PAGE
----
Hellen Rose Anyango Awino

Department of Architecture

Design-Integrated Urban Heat Island Analysis Tool and Workflow: Development and Application

The Urban Heat Island (UHI) effect is a well-studied phenomenon broadly attributed to human activities that transform open terrain into cityscapes. Among global 21st-century concerns, projected trends in population growth, urbanization, and regional climate change could exacerbate the warming in cities and intensify the UHI effect. Yet, microclimate analysis essential to assessing UHI intensity is often neglected, resulting in poor planning practices with adverse effects on health, comfort and energy use within cities. With buildings responsible for substantial quantities of global energy consumption and carbon emissions, this context demands climate-responsive design to achieve better performing cities.

The UHI effect presents an urban design challenge, but only recently has there been a platform for design workflow integration. Despite existing engines that accurately evaluate UHI intensity in urban environments, architects, designers, and urban planners have often not incorporated such simulation into microclimate studies due to prohibitively expensive computational costs, disconnected workflows within unintuitive or unfamiliar platforms, and uncertainty about difficult-to-obtain urban climatology parameters. These hindrances cause impactful delay within the design feedback loop and often generate a lack of confidence in the simulation process and output.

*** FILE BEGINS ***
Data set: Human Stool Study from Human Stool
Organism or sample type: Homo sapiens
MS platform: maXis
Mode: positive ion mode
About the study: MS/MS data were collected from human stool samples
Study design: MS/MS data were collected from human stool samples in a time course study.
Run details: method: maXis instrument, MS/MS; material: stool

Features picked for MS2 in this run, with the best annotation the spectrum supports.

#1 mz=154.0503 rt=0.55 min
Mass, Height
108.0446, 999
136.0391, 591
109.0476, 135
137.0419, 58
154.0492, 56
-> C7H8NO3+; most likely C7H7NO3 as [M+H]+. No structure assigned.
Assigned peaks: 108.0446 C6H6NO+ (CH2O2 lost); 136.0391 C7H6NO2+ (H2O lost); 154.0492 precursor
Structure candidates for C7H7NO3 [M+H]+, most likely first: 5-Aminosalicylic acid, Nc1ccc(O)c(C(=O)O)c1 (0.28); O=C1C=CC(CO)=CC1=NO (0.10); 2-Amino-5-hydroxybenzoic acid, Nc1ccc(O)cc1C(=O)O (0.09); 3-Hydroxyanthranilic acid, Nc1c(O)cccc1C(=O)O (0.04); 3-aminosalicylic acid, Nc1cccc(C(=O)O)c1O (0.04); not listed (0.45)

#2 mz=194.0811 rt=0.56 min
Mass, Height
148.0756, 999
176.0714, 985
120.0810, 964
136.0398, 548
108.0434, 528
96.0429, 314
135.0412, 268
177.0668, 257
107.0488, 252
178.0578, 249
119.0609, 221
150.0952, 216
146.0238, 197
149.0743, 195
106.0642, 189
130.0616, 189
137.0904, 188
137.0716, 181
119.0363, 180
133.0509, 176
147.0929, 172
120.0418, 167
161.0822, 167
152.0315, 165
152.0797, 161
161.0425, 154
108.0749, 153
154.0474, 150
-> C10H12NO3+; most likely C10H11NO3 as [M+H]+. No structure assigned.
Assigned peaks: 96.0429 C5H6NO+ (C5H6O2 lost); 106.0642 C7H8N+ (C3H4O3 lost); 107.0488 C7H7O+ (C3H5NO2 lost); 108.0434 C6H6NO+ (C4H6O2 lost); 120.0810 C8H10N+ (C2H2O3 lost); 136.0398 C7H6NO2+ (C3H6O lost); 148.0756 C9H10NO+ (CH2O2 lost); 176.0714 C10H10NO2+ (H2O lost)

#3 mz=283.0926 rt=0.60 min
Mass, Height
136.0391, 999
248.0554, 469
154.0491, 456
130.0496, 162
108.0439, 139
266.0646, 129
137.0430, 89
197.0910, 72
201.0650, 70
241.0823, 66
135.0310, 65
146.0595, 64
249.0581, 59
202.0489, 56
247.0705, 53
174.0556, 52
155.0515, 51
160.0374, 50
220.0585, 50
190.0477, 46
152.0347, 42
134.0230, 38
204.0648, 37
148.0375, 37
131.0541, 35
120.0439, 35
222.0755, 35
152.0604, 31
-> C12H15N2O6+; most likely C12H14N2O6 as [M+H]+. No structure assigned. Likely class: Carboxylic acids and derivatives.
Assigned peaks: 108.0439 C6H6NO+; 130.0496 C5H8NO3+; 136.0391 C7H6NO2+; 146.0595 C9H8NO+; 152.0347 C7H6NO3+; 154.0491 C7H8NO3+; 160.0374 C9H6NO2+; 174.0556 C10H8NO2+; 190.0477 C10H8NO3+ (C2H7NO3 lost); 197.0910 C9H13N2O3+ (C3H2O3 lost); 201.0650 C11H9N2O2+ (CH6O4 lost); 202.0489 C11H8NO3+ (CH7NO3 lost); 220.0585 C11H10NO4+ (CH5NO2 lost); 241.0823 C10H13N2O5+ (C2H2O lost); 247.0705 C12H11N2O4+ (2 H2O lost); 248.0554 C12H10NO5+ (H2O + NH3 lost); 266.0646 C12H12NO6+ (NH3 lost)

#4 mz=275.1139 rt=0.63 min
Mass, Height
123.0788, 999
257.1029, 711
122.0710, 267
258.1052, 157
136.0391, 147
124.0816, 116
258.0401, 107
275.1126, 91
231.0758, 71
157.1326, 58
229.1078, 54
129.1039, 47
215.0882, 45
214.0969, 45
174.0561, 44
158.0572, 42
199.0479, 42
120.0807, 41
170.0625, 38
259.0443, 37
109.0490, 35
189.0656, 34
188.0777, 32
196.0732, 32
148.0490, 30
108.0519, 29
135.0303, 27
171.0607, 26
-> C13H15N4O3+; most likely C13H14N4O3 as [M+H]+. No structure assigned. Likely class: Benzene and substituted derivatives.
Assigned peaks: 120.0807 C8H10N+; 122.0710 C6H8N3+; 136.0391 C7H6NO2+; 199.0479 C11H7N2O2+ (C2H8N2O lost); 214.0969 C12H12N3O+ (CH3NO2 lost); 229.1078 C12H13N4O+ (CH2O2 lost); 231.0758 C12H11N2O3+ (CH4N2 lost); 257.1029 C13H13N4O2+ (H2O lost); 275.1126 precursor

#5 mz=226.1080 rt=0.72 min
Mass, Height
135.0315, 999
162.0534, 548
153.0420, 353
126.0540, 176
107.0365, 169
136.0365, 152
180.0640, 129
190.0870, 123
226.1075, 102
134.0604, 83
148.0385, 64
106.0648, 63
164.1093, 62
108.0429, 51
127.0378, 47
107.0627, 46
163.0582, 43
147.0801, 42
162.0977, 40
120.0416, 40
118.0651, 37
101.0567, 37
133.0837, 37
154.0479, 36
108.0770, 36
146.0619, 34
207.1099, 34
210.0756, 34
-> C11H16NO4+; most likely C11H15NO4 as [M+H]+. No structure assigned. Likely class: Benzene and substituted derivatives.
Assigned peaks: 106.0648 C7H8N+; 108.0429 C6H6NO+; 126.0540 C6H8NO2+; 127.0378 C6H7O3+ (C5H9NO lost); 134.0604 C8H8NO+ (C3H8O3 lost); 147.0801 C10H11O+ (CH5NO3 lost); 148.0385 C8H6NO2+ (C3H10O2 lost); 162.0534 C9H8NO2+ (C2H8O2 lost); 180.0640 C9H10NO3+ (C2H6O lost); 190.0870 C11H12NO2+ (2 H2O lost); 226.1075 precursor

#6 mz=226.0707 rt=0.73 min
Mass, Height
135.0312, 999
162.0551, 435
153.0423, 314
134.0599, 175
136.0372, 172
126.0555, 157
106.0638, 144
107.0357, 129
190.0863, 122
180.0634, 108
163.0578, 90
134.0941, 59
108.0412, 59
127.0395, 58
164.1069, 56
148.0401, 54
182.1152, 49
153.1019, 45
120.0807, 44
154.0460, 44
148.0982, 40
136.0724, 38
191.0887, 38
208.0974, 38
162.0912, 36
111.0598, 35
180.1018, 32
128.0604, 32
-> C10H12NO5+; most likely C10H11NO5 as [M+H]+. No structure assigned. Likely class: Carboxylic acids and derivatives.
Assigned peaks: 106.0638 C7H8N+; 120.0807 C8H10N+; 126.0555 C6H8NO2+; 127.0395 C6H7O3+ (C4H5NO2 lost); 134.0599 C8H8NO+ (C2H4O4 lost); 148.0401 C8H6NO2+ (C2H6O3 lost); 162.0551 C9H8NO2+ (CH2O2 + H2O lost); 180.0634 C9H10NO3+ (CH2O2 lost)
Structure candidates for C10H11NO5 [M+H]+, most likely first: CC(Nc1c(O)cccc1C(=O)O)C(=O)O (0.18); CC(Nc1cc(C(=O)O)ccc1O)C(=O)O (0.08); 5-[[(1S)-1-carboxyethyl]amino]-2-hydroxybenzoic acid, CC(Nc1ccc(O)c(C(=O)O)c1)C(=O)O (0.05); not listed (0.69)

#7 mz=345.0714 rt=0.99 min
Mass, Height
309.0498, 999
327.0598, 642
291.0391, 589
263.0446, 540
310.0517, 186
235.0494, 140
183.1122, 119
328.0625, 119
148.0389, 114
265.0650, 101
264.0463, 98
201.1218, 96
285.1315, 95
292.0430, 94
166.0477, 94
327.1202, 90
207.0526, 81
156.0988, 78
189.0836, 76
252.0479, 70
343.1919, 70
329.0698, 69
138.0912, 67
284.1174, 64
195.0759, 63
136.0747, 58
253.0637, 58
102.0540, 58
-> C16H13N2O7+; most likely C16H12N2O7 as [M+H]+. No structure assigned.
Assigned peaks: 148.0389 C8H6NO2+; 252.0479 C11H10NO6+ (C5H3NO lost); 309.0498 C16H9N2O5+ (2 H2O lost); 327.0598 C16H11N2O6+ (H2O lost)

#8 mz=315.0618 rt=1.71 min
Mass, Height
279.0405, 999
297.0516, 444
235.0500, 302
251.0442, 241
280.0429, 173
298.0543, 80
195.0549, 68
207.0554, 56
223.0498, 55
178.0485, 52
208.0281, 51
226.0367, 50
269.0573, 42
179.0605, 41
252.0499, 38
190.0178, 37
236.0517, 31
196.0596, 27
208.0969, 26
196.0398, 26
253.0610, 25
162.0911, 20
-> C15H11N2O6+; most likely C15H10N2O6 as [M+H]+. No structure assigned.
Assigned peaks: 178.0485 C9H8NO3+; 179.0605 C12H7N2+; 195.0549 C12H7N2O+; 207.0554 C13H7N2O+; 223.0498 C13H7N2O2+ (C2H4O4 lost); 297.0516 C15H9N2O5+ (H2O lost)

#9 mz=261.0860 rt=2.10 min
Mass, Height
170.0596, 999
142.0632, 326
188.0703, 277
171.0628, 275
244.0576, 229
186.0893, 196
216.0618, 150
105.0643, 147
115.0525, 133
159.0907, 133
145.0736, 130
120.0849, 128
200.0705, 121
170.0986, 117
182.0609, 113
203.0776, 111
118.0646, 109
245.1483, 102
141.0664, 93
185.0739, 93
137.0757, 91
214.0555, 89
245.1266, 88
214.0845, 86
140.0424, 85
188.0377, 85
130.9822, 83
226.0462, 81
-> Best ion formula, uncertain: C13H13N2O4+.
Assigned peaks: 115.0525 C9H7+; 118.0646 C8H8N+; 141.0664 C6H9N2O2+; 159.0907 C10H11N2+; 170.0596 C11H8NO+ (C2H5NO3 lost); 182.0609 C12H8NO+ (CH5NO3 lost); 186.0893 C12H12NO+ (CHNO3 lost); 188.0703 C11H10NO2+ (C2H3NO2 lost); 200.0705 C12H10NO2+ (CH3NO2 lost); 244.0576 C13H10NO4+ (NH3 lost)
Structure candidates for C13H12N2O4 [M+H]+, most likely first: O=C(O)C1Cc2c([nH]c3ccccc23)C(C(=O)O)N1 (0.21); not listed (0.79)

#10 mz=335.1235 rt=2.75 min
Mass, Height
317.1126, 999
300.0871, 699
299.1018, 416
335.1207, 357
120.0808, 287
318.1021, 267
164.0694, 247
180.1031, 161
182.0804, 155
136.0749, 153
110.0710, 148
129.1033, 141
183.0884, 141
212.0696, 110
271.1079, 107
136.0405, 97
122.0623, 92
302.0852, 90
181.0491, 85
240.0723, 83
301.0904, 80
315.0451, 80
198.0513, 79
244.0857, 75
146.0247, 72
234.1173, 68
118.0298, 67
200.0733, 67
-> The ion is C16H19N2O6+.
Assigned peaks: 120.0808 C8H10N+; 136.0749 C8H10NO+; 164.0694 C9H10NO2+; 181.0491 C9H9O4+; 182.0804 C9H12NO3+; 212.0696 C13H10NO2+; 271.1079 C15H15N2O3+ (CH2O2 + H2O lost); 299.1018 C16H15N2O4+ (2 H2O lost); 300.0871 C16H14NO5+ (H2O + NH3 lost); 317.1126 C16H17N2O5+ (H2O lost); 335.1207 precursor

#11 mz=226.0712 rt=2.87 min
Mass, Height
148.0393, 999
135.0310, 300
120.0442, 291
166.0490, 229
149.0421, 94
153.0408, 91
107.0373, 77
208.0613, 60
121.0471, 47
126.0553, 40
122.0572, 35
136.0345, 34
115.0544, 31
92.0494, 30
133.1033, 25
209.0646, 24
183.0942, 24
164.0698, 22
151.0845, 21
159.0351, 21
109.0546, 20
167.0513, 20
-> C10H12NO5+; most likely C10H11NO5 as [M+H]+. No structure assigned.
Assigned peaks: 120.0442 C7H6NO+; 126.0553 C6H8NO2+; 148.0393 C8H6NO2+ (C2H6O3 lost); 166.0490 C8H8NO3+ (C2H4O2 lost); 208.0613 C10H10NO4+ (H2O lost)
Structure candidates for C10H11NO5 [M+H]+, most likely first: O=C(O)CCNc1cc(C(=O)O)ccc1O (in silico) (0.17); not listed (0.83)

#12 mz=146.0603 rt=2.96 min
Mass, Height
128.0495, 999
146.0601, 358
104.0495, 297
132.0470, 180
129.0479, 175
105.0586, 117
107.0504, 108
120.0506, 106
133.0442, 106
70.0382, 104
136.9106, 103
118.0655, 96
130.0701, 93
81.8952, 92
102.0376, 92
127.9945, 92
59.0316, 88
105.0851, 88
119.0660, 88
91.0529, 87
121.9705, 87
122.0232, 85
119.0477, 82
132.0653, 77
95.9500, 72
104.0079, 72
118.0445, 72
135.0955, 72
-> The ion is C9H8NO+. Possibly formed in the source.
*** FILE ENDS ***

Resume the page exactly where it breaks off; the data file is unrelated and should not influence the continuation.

This thesis proposes a Computer-Aided-Design integrated graphical user interface for the Urban Weather Generator (UWG), an urban-scale climate prediction tool developed by Bruno Bueno to simulate microclimatic conditions of urban sites using operational weather station data. The goal is to make the powerful and computationally cheap engine accessible to design workflows by incorporating it as a plugin within the conventional design software Rhinoceros-3D, and by coupling it with the Local Climate Zone classification scheme developed by urban climate experts Iain Stewart and Timothy Oke to standardize quantitative physical descriptions of cities. The proposed update automates geometric parameter extraction and implements a reliable means of urban morphological parameter estimation. As a case study, an iterative urban-scale design exploration is analyzed for selected climates.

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